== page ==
Yarrow's Many Herbal Uses

Yarrow's Many Herbal Uses
Yarrow has long been a popular medicinal plant. It has been used to treat many different kinds of ailments.

This is one of the most commonly grown herbs. In addition, these are often found in perennial beds and borders.

The yarrows are perennial herbs that are found in the temperate zones, mostly in the North. They're less common in the wild amoang the mountainous regions. There are over a hundred species worldwide. The common yarrow has now naturalized in North America as well as in Australia and New Zealand.

As a topical application, this is often prepared as an infusion or ointment for wounds. According to Culpepper, this plant was under the influence of Venus and was excellent in ointments used on wounds. He recommended it for the following purposes: treat inflammation, treat hemorrhoids, bring on sleep, reduce bleeding, treat pain, cure skin ulcers and fistulas, treat cold and flu, and produce sweating.

This was also recommended for regulating menstruation, treat high blood pressure, fevers, a general tonic, a natural antiseptic, and as a blood and kidney tonic.

Gerard recommended its use for swelling in one’s private parts.

One shopkeeper in Britain reported he used it for backache and combined it with various other ingredients. The Shakers used it for various illness and conditions, including gas and bleeding.

This plant appeared in the U.S. Pharmacopoeia in the early to the late 1800’s. Even in the 20th century it was still listed in the pharmacopeias of several European countries.

Other sources recommended yarrow for other medicinal purposes. These included digestion problems, tea for colds, a general tonic, lack of appetite, intestinal gas and other GI problems, melancholy, and nosebleed (roll it up and insert into nose).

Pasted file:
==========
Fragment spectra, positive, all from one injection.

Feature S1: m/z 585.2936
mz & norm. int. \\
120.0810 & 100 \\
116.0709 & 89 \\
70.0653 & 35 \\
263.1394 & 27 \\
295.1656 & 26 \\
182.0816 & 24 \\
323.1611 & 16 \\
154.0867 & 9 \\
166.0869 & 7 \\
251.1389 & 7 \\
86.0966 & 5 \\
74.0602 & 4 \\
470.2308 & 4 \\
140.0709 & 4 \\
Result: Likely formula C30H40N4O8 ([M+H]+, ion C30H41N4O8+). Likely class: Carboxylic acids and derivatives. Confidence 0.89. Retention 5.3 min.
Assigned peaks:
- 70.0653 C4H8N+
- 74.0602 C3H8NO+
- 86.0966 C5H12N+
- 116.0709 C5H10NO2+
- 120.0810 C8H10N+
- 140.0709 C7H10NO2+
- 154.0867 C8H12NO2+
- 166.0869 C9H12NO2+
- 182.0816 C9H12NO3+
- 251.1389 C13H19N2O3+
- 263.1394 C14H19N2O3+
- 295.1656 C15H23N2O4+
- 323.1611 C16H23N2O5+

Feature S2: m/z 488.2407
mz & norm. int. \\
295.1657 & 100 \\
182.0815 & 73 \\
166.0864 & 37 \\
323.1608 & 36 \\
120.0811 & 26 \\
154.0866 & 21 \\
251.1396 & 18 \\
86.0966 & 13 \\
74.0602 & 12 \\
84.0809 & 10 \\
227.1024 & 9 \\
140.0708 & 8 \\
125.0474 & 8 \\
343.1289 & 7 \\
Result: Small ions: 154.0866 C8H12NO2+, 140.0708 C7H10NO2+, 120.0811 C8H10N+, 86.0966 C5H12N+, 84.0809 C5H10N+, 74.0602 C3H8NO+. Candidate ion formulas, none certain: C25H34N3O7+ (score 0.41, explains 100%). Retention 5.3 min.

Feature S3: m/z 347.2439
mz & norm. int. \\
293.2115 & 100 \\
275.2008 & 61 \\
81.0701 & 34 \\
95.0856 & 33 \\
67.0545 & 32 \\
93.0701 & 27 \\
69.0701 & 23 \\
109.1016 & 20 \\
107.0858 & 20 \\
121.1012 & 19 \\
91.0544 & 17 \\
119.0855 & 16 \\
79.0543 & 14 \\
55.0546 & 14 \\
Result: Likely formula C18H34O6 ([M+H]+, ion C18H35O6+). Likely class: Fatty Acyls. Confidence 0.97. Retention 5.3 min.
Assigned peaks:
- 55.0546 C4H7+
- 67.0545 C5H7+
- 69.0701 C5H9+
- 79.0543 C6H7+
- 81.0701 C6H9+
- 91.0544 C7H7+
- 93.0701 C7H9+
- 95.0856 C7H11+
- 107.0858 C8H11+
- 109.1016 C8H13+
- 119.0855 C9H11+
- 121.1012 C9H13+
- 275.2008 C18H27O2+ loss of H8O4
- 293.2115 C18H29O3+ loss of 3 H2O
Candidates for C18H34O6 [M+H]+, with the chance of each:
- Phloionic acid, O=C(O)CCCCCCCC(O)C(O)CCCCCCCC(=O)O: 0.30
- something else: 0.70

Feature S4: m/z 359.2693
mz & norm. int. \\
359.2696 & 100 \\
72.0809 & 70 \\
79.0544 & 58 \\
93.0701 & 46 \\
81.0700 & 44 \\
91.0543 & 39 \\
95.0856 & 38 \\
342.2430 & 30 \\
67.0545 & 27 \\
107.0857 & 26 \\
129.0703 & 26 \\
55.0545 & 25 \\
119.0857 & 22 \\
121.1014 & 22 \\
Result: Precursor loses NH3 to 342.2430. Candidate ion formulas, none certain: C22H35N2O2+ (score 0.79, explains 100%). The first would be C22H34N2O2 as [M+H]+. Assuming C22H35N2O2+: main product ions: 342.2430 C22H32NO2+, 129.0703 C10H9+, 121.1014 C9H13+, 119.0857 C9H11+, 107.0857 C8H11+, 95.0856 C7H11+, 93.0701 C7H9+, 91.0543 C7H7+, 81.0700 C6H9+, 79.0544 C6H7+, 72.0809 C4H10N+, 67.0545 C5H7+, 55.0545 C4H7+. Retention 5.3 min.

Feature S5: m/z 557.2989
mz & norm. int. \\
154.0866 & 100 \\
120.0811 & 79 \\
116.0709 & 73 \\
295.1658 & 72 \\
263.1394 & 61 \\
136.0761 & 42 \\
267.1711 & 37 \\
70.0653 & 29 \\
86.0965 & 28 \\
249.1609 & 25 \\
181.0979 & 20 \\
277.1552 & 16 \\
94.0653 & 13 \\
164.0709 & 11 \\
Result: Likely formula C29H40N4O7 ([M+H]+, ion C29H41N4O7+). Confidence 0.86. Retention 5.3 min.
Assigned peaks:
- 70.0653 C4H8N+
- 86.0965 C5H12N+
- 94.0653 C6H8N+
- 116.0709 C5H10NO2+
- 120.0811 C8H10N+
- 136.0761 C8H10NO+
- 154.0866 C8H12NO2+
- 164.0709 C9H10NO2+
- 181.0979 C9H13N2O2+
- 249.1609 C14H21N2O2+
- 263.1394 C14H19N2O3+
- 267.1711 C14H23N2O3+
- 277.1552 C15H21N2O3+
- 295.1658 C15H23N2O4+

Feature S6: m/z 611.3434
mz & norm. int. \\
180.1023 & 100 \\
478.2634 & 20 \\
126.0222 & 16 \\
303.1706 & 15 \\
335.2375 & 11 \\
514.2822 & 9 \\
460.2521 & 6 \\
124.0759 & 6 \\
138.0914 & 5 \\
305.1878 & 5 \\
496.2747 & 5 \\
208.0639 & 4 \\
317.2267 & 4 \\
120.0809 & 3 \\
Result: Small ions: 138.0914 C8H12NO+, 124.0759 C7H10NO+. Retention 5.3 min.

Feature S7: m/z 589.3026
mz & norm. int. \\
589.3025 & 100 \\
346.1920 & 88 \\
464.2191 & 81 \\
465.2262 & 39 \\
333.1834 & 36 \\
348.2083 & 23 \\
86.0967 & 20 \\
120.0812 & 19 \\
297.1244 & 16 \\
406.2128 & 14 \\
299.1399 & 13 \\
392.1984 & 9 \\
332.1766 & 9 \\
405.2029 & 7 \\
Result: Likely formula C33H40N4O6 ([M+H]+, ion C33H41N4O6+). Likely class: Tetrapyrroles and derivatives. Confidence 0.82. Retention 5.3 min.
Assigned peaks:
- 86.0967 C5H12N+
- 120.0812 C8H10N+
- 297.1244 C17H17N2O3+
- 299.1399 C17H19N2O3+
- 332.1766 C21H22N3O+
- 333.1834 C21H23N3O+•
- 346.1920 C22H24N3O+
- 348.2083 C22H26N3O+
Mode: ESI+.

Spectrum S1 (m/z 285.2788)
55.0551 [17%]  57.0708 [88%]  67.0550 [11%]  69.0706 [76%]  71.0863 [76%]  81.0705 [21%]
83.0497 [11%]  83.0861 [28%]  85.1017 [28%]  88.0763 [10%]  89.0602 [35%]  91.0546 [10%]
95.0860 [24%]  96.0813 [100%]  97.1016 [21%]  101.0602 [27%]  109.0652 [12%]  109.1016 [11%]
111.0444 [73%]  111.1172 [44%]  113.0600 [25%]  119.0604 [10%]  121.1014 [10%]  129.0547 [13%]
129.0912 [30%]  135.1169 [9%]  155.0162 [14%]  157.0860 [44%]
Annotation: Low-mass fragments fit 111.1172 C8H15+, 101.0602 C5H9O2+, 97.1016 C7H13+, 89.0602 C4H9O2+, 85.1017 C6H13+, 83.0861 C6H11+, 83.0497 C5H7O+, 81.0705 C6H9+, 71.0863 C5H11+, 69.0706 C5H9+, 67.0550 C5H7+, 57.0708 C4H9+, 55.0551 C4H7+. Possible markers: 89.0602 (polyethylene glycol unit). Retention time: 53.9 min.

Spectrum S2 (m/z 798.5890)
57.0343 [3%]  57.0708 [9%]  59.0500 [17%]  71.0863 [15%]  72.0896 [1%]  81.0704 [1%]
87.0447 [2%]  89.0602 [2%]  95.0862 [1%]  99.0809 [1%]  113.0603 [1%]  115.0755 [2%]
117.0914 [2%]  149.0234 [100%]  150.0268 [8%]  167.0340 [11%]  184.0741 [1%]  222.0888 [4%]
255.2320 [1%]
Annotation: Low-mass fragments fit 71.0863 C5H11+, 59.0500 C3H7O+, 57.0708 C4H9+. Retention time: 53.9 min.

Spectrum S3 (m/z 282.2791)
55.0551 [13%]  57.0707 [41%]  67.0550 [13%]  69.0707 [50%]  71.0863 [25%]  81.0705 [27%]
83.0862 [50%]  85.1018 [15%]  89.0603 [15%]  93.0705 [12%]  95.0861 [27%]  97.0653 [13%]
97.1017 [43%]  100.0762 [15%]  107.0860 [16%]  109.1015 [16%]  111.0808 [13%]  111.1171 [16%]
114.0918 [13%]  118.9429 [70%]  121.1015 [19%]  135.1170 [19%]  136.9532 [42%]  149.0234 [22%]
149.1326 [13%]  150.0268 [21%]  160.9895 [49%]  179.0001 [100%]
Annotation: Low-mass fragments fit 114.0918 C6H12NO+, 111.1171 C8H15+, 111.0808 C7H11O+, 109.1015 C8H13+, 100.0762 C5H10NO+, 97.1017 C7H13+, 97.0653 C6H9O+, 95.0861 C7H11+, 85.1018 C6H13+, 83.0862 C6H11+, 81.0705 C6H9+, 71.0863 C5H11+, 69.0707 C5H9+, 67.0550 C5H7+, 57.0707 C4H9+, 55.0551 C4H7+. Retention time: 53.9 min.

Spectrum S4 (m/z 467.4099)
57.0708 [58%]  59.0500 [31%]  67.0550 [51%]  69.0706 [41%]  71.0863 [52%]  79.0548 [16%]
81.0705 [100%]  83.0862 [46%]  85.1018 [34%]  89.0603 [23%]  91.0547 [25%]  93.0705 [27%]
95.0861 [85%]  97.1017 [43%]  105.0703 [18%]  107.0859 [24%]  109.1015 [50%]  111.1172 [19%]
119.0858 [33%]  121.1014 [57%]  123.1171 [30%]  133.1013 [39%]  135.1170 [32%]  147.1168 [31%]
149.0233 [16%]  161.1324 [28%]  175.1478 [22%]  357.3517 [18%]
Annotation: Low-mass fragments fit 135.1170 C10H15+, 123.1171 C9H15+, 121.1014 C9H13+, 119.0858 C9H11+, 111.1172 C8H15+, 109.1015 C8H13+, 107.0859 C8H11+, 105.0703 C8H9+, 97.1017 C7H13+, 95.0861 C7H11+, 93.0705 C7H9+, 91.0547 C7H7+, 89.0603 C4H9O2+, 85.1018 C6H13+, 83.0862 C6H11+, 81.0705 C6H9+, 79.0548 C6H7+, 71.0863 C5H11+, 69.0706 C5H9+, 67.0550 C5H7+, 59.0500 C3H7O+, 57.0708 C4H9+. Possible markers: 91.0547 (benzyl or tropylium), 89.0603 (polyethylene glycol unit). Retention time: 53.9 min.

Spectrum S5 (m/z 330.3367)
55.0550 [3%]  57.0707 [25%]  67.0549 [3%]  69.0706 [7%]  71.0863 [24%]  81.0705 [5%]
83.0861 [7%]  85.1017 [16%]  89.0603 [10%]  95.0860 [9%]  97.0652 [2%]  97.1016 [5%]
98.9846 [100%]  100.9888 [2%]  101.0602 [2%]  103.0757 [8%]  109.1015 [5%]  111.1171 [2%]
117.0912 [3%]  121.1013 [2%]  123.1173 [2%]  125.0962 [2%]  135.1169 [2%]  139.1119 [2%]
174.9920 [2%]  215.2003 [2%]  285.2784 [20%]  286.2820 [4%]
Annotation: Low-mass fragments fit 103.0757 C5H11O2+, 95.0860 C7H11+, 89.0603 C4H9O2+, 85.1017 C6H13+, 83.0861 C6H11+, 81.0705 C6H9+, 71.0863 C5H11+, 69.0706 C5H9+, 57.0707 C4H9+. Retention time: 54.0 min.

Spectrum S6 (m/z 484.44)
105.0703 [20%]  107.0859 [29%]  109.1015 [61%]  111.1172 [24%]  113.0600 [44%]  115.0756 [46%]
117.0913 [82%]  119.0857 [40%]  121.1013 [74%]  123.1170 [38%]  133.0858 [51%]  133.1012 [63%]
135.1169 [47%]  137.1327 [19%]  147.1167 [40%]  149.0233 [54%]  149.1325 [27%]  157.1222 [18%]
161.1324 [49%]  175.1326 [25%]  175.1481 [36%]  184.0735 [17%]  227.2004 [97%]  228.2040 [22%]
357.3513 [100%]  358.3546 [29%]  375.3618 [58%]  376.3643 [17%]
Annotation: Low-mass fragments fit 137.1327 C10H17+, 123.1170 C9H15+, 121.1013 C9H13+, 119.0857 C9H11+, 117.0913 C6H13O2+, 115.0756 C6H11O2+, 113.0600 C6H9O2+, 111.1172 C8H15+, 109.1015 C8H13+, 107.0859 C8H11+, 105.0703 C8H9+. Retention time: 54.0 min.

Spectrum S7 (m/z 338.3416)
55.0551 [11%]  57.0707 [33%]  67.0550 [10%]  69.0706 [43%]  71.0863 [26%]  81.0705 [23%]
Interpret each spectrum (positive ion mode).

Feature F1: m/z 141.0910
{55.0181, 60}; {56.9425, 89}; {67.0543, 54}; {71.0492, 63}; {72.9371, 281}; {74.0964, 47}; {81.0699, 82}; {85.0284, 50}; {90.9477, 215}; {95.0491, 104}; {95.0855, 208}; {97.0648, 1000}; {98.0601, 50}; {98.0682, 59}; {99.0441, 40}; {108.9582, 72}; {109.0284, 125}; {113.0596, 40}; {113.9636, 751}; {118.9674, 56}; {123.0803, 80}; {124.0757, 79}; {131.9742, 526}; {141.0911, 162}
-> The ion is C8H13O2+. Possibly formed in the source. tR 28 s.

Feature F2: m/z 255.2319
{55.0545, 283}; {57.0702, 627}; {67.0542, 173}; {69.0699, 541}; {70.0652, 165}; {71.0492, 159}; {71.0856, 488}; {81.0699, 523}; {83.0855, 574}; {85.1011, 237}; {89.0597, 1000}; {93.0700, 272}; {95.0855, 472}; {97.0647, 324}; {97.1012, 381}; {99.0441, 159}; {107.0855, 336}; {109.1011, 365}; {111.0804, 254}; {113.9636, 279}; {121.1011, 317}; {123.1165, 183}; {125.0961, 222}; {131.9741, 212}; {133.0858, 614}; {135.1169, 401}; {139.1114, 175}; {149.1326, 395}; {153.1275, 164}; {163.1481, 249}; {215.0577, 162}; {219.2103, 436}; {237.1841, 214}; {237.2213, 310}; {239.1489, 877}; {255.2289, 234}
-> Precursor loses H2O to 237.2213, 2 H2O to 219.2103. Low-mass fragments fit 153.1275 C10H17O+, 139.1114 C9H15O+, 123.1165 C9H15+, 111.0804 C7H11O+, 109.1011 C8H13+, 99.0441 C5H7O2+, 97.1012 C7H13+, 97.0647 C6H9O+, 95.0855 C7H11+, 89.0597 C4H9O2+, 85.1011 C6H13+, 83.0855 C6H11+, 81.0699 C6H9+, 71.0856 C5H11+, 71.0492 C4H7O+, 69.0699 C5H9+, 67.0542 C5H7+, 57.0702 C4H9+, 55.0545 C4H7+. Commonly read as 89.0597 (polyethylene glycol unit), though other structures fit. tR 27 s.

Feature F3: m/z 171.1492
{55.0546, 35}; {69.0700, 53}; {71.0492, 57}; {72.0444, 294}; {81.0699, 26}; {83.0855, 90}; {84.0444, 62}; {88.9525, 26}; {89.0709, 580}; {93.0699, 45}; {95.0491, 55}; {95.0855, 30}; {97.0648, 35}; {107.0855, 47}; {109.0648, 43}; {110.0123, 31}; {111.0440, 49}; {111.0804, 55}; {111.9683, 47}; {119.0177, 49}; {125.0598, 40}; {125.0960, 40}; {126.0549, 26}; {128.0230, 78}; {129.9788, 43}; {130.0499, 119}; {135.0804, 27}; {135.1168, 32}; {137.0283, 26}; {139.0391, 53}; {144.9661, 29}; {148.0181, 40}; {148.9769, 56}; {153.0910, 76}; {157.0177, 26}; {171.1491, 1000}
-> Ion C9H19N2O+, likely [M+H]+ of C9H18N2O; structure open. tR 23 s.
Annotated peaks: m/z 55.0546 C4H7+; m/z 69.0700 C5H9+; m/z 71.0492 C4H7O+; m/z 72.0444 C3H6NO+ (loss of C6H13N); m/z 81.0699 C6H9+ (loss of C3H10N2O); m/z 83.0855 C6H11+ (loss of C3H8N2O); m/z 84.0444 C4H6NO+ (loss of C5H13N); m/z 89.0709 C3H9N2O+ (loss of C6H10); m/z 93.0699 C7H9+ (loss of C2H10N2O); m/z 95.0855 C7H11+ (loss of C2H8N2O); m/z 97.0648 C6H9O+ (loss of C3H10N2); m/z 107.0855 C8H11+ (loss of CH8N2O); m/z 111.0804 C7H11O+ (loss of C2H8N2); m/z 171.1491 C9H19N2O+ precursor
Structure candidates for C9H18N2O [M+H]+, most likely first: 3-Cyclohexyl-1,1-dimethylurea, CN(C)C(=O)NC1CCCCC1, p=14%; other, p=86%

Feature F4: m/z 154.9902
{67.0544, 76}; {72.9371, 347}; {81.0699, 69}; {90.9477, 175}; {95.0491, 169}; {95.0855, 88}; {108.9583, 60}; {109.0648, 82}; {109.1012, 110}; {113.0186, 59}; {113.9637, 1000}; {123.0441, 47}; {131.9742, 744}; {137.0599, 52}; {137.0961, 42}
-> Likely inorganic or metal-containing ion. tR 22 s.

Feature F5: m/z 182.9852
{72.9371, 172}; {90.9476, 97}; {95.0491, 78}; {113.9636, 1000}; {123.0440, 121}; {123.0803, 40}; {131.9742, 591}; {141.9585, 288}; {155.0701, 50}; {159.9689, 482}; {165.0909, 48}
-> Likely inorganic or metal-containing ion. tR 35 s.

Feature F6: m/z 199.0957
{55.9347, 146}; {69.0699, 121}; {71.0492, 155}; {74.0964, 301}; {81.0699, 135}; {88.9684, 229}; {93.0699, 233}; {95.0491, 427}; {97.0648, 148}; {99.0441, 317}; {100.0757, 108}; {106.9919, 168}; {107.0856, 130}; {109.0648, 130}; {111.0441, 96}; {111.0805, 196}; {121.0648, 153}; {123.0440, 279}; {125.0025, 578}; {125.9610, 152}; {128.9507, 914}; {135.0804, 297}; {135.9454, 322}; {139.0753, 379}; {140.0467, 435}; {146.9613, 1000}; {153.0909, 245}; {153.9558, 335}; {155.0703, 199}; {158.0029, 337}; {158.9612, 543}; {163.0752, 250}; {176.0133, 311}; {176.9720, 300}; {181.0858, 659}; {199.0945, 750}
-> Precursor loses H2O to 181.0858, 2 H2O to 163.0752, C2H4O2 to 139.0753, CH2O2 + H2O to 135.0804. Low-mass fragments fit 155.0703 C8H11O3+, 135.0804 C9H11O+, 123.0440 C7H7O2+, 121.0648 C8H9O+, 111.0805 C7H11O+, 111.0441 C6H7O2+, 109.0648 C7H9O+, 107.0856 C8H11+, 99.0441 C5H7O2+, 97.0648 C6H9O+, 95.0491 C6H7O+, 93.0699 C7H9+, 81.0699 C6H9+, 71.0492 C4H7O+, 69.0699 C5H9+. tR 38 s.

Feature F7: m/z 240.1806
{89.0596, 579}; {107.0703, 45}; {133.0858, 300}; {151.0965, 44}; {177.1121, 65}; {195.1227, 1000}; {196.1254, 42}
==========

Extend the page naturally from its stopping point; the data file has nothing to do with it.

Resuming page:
This was listed in a 1526 herbal, called The Grete Herball in England. It
has been used both for humans and animals.

This plant was recommended by Dioscorides, the Greek physician, for skin ulcers.

Yarrow was used during the Civil War. The Chinese use a related species for much the same purpose. The Native Americans had many uses for the plants.

There is a substance in yarrow that brings about quicker clotting of the blood. There is some confusion concerning yarrow and nosebleed. Some say it was used to treat nosebleed by inserting the herb in the nose. Others say this
was an ancient remedy to get rid of headache by causing a nosebleed.

Yarrow also contains a chemical with anti inflammatory properties as well for some species. The plants also have an anti-spasmodic ingredient.

If used externally on the skin, this could cause sensitivity to sunlight if too much is used. According to some sources, certain individuals might be allergic to this plant. This is especially likely for those who are allergic to ragweed.

At one time it was used as a wash for baldness. For that reason it was added to shampoos.

Yarrow makes a good companion plant. The presence of yarrow in the garden increases the essential oil content of neighboring plants. Yarrow plays a valuable role by attracting beneficial insects, such as lady bugs, to the garden.

Generally, yarrow is often used now as an ornamental more than a medicinal plant by most gardeners.

The stems are used both as a fresh and dried flower. The herb is also used for making skin care products as well as for herbal teas. The leaves are used in biodynamic gardening as an additive to compost piles.

This herb adds tang to vegetables and salad. It was commonly used in salads in the 17th century. In Sweden it was used for beer.

Yarrow is known by many common names, especially in Europe and England. The name carpenter's grass is based on French words that refer to healing or rejoining wounds. Many of the plant's names make reference to this quality of the plant.

Related Articles
Editor's Picks Articles
Top Ten Articles
Previous Features
Site Map

Content copyright © 2023 by Connie Krochmal. All rights reserved.
This content was written by Connie Krochmal. If you wish to use this content in any manner, you need written permission. Contact Connie Krochmal for details.